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Player-Avatar Interaction (PAX) Scale

The Player-Avatar Interaction (PAX) scale was developed to extend existing parasocial/media perspectives on MMO player-avatar relations by addressing factors characterizing non-social, parasocial, and fully social relations. Specifically, the PAX metric integrates two social relationship factors and two interactive media features: a) emotional investment in the avatar (a sense of caring and appreciation), b) anthropomorphic autonomy (the degree to which the avatar is seen as existing independently in a fashion similar to humans), c) suspension of disbelief (engaging the avatar and its world as real), and d) sense of control (feelings of governance over the avatar).

Supplemental Scale Files

The scale validation was published in:

Banks, J., & Bowman, N. D. (2016). Emotion, anthropomorphism, realism, control: Validation of a merged metric for player-avatar interaction (PAX). Computers in Human Behavior, 54, 215-223.

Along with that publication, we have prepared:

  • A supplemental data analysis file, which includes detailed scale validation data to accompany the CHB publication here (.pdf)
  • The scale items here (.pdf)

Player-Avatar Relationship typologies

In addition to the scale above – which measures discrete qualities of the player-avatar relationship – we’ve also found four stable “typologies”:

  • Avatar as Object, in which one tends to see their avatar as a tool or a gamepiece (focused on competition and achievement)
  • Avatar as Me, in which one tends to see their avatar as an extension or representation of myself (focused on social and ritual play)
  • Avatar as Symbiote, in which one tends to see themselves and their avatar as part of each other (focused on identity work and problem-solving)
  • Avatar as Other, in which one tends to see their avatar as a separate social agent (focused on immersive experiences and escapism)

In some of our work, we’ve asked participants to classify their relationship with their avatar into one of these four categories, and asked them to elaborate on this classification via open-ended text. An interesting element of this typology is that as participant move “down” the list (from Object to Other), the player-avatar relationships becomes increasingly social. That is, one can imagine a social continuum from completely asocial and non-human (Avatar as Object) to fully social and human-like (Avatar as Other).

PAX (and related) publications

For more information about the PAX perspective, and for the authors’ work leading up to its development, please refer to the following publications (listed chronologically). For copies of these papers, please e-mail either Dr. Banks (jabanks@mail.wvu.edu) or Dr. Bowman (Nicholas.Bowman@mail.wvu.edu):

Banks, J. (in press). Of beard physics and worldness: The (non-) effect of enhanced anthropomorphism on player-avatar relations. Manuscript forthcoming in Psychology of Popular Media Culture.

Bowman, N. D., Oliver, M. B., Rogers, R., Sherrick, B. I., Woolley, J., & Chung, M-Y. (in press). “In control or in their shoes”: How character attachment differentially influences video game enjoyment and appreciation. Manuscript forthcoming in Journal of Gaming & Virtual Worlds.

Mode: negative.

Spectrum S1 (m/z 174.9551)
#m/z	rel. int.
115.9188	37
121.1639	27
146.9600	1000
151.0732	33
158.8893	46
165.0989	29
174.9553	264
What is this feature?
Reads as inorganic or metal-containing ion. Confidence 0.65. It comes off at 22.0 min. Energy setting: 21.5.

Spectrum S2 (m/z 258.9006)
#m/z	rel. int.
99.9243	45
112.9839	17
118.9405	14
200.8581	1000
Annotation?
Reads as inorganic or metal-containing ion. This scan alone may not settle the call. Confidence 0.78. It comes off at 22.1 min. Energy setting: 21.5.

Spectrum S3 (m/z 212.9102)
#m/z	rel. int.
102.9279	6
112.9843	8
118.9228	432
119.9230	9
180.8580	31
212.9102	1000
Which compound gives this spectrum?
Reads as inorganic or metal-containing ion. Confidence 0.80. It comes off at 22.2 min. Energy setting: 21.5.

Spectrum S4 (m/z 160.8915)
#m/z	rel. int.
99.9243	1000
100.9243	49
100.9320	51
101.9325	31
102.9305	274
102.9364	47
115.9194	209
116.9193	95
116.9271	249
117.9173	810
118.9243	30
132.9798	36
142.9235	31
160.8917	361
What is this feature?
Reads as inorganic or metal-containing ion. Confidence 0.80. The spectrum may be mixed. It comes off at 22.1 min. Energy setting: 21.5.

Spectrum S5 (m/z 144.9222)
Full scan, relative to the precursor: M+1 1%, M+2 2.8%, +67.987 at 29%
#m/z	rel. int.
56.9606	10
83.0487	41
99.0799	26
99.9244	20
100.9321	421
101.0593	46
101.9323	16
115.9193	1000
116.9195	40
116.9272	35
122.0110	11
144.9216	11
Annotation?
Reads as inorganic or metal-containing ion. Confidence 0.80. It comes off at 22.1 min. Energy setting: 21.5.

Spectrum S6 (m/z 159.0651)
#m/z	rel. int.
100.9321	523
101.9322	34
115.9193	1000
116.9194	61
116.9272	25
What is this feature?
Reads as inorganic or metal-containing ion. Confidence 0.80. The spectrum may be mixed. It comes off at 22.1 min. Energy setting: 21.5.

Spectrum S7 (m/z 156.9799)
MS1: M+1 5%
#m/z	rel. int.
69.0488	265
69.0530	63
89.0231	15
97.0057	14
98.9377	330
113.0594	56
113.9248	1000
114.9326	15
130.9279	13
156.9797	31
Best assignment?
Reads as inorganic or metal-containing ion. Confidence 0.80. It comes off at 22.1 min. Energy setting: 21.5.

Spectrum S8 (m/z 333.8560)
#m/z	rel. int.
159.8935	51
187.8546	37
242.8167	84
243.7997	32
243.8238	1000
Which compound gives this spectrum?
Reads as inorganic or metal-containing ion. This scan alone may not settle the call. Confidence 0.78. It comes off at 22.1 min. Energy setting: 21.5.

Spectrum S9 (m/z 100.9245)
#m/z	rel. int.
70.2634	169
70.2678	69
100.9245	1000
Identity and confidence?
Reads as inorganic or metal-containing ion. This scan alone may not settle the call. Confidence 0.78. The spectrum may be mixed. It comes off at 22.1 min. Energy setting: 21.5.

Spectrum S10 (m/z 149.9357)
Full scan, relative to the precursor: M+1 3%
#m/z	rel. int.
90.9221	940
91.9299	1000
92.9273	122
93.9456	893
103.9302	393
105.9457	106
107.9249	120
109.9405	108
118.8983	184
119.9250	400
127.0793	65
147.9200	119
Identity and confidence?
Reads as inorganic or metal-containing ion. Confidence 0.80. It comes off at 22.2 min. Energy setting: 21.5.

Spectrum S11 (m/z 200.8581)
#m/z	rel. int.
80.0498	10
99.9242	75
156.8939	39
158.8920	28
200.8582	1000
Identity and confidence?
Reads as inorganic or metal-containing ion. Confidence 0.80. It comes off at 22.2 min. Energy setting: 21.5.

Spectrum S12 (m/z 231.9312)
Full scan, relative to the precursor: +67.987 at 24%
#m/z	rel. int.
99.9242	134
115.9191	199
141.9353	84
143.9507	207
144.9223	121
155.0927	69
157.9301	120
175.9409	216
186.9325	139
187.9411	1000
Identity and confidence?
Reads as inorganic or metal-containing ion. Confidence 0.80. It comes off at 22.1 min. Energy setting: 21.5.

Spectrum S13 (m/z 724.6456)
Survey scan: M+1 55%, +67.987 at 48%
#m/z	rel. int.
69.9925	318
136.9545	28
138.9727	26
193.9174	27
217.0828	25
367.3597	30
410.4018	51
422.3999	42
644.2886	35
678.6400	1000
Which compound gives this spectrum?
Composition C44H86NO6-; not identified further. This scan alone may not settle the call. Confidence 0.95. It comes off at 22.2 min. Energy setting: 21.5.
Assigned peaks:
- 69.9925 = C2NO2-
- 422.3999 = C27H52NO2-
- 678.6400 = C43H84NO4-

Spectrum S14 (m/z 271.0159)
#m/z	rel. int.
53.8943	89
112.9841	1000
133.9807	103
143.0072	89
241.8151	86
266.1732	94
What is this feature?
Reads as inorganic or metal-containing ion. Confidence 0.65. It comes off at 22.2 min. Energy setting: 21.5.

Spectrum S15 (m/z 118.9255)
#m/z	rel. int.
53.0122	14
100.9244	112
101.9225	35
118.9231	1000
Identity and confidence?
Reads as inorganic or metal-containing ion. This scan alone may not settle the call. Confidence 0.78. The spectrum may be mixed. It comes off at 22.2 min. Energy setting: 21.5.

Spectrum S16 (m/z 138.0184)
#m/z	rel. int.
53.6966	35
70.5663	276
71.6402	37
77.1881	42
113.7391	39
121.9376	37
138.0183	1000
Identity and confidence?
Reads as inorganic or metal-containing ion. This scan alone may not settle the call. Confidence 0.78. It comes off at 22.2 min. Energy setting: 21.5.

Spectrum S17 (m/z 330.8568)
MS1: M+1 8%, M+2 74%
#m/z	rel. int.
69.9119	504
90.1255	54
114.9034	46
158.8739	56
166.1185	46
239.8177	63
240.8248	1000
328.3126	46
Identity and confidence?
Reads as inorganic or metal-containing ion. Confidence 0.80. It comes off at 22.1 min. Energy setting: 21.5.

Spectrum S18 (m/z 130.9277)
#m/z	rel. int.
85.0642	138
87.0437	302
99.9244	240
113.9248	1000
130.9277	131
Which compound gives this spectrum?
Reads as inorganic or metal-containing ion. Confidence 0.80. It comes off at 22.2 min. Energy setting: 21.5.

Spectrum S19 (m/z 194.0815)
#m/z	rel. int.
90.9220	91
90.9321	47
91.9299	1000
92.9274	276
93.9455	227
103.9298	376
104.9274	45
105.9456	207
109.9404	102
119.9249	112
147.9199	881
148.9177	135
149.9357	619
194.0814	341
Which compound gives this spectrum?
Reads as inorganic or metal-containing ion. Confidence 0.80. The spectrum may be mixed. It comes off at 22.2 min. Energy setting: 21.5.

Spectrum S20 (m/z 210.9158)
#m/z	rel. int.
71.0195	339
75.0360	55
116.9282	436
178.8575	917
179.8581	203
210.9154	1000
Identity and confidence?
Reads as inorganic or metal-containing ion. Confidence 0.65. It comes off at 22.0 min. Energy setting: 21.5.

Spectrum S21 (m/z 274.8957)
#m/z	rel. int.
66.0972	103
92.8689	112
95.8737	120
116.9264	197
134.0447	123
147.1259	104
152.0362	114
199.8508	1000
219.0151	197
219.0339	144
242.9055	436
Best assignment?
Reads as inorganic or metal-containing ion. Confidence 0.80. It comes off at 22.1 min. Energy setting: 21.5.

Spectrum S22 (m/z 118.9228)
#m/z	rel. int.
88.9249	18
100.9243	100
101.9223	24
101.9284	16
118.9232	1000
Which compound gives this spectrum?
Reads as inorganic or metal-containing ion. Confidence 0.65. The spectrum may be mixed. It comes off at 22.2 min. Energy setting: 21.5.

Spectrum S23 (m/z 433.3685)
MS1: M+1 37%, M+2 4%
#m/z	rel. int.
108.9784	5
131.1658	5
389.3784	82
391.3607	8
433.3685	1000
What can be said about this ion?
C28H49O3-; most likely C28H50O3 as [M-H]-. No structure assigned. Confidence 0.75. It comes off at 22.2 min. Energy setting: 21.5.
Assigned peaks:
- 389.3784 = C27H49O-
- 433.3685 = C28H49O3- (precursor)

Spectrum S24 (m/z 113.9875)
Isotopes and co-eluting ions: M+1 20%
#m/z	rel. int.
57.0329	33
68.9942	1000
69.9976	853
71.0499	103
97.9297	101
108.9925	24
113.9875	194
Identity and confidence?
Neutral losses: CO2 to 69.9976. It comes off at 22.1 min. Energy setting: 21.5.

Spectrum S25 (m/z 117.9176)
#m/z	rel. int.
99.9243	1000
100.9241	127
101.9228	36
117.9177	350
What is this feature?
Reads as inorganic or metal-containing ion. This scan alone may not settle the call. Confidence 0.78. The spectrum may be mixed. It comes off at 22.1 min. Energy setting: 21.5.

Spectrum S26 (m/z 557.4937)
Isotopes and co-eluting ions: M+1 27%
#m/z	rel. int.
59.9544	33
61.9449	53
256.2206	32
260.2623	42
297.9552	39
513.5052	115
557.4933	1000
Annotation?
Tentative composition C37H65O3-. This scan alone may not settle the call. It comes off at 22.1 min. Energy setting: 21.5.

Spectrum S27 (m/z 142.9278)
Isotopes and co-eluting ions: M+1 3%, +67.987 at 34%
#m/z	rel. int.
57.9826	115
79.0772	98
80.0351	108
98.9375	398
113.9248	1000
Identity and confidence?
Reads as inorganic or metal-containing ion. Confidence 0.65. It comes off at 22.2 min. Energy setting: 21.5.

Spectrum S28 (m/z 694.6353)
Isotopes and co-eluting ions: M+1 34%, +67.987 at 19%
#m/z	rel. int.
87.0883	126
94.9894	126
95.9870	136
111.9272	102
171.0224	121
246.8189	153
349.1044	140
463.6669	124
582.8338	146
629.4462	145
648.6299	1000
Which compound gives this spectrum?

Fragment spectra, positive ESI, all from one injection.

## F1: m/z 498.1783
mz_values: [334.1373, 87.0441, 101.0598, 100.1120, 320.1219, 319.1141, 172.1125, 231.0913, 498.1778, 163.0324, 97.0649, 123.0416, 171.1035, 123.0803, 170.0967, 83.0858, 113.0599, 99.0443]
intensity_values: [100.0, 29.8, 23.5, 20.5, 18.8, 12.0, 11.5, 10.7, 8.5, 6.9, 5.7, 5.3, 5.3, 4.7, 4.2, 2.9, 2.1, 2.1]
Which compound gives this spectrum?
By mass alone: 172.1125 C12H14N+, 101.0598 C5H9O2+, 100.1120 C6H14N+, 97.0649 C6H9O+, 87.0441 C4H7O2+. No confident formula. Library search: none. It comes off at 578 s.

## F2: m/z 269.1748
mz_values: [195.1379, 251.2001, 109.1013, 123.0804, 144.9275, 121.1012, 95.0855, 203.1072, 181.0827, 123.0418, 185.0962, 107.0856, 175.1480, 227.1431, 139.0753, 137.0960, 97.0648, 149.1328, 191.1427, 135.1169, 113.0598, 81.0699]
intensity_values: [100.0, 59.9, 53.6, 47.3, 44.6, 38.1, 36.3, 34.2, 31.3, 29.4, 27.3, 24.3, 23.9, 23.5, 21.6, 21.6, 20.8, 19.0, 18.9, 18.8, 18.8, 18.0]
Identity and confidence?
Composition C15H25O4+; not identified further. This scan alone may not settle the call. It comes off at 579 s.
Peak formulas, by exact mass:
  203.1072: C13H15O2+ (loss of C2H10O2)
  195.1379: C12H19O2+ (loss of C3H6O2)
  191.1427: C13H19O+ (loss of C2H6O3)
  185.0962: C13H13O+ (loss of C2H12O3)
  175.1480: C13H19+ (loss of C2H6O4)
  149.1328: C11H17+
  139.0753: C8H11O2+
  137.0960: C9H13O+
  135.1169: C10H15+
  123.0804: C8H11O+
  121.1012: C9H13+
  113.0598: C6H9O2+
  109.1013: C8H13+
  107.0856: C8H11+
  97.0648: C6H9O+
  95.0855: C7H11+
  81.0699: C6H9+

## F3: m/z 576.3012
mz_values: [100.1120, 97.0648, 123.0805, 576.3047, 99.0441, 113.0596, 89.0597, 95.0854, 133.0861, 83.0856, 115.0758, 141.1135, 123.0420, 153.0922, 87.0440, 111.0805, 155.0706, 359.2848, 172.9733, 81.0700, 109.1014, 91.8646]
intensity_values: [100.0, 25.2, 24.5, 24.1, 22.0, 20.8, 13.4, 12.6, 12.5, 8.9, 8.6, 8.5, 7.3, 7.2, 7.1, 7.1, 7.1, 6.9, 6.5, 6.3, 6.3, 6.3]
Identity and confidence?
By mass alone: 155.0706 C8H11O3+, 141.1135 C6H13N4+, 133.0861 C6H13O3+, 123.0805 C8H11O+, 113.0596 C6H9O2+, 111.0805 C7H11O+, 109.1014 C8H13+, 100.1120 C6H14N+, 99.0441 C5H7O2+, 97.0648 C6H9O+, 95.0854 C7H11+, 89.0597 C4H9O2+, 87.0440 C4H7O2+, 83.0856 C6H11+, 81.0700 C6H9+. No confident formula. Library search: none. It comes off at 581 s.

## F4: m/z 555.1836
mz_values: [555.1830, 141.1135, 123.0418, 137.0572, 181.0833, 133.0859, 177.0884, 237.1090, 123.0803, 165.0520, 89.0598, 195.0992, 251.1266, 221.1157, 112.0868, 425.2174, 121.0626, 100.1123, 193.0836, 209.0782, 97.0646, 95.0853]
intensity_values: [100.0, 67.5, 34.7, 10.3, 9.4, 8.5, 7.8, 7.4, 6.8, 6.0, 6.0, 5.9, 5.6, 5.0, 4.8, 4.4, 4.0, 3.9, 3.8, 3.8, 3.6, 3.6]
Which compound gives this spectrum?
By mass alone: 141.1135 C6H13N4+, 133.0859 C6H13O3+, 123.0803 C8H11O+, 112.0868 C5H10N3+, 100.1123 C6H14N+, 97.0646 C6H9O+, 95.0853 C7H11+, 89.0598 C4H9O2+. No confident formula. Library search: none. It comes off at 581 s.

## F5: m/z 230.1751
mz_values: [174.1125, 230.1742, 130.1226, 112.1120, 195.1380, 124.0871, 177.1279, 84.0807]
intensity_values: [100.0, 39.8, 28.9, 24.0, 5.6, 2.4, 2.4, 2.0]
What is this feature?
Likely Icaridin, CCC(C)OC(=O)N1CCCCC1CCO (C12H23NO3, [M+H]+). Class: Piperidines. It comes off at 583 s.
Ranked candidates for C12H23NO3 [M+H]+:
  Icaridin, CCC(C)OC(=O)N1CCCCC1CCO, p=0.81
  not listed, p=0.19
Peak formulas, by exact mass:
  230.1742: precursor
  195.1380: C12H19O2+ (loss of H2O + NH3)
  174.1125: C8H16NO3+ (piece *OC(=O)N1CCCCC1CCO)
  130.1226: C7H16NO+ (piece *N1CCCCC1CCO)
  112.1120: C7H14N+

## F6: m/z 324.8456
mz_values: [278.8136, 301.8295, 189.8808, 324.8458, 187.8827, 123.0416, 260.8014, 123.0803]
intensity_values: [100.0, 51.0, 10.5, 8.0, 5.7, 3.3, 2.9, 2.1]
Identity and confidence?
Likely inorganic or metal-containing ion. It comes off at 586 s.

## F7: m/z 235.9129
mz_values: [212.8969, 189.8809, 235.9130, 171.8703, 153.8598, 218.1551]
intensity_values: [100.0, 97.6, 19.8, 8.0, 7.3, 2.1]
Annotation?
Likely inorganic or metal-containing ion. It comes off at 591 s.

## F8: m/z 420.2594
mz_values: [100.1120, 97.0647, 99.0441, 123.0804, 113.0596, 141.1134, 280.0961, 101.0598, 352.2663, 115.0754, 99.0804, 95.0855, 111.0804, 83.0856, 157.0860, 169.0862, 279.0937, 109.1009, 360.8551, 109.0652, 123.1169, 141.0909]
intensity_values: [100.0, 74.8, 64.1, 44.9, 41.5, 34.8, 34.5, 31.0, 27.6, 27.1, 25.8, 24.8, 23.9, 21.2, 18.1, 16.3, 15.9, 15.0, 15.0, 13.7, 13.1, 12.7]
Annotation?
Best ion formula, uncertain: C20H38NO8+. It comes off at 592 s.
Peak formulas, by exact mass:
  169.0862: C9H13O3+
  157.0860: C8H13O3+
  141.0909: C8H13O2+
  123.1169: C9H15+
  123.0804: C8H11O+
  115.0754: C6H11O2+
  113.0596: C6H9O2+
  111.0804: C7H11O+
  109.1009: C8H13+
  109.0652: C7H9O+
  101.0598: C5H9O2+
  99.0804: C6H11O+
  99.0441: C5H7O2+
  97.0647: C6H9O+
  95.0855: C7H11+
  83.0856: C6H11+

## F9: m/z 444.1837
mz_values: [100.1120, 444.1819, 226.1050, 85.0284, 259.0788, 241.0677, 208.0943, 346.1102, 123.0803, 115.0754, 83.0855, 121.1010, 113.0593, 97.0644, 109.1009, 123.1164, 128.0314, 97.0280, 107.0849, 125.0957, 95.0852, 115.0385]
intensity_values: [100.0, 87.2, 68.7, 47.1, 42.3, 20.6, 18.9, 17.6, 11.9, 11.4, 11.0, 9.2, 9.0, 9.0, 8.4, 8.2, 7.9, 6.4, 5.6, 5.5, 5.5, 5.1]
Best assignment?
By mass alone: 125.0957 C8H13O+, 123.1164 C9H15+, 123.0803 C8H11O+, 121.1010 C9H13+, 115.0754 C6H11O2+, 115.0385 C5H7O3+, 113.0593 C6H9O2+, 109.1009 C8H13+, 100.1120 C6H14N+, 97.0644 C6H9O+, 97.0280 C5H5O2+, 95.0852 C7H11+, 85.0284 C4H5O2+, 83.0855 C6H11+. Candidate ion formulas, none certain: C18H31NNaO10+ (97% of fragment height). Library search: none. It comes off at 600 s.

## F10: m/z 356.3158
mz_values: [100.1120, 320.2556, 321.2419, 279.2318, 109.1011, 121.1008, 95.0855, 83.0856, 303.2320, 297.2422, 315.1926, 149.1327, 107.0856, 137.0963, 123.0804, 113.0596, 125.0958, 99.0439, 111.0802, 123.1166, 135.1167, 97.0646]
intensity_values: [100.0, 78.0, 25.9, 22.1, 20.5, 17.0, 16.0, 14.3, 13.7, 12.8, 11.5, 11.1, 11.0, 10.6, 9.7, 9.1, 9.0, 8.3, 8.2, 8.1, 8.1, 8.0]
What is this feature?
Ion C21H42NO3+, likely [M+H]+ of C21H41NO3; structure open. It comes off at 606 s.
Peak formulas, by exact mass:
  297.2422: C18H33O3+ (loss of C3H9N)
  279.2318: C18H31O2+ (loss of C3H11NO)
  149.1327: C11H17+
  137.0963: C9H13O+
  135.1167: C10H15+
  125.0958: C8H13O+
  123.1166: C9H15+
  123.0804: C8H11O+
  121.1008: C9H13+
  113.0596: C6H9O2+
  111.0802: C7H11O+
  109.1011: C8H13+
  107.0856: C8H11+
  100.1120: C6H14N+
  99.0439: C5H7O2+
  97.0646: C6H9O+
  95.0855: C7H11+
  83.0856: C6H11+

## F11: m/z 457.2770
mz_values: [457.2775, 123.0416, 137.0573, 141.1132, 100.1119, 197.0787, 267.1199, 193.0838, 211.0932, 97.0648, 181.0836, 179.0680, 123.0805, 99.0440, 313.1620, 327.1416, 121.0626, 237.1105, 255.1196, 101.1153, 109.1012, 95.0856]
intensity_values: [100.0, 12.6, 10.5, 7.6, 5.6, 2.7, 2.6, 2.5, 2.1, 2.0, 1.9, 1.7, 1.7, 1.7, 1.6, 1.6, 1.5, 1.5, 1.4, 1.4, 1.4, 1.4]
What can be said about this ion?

Bowman, N. D., Banks, J, & Downs, E. P. (2016). The duo is in the details: Game genre differences in player-avatar relationships. Selected Papers in Internet Research, 6.

Bowman, N.D., Banks, J., & Downs, E. (2016). My pixels or my friends? Game characters as a lens for understanding user avatars in social networks. In Wiederhold, B. K., Riva, G., & Cipresso, P. (Eds.), The handbook of social networking. Versita: Germany.

Banks, J. & Bowman, N.D. (2015). From toy and tool to partner and person: Phenomenal convergence/divergence among game avatar metaphors. Selected Papers in Internet Research, 5.

Banks, J. (2015). Object, Me, Symbiote, Other: A social typology of player-avatar relationships. First Monday, 20(2). doi: 10.5210/fm.v20i2

Banks, J. & Bowman, N.D. (2015). From toy and tool to partner and person: Phenomenal convergence/divergence among game avatar metaphors. Selected Papers in Internet Research, 5.

Banks, J. & Bowman, N.D. (2014). Avatars are (sometimes) people too: Linguistic indicators of parasocial and social ties in player-avatar relationships. New Media & Society (online in advance of print). doi: 0.1177/1461444814554898

Banks, J. (2013). Human-technology relationality and Self-network organization: Players and avatars in World of Warcraft (Unpublished doctoral dissertation). Colorado State University, Fort Collins, CO. Available at: https://www.academia.edu/4528351/Human-technology_relationality_and_Self-network_organization_Players_and_avatars_in_World_of_Warcraft

Banks, J. & Bowman, N.D. (2013). Close intimate playthings? Understanding player-avatar relationships as a function of attachment, agency, and intimacy. Selected Papers in Internet Research, 3. Available at: http://spir.aoir.org/index.php/spir/article/view/689/pdf

Bowman, N. D., Schultheiss, D., Schumann, C. (2012).”I’m Attached, And I’m A Good Guy/Gal!”: How Character Attachment Influences Pro- and Anti-Social Motivations To Play MMORPGs. CyberPsychology, Behavior, and Social Networking, 15(3), 169-174.doi: 10.1089/cyber.2011.0311

Lewis, M. L., Weber, R., & Bowman, N. D. (2008). “They May Be Pixels, But They’re MY Pixels:” Developing a metric of character attachment in role-playing video games. CyberPsychology & Behavior, 11(4), 515-518. doi:10.1089/cpb.2007.0137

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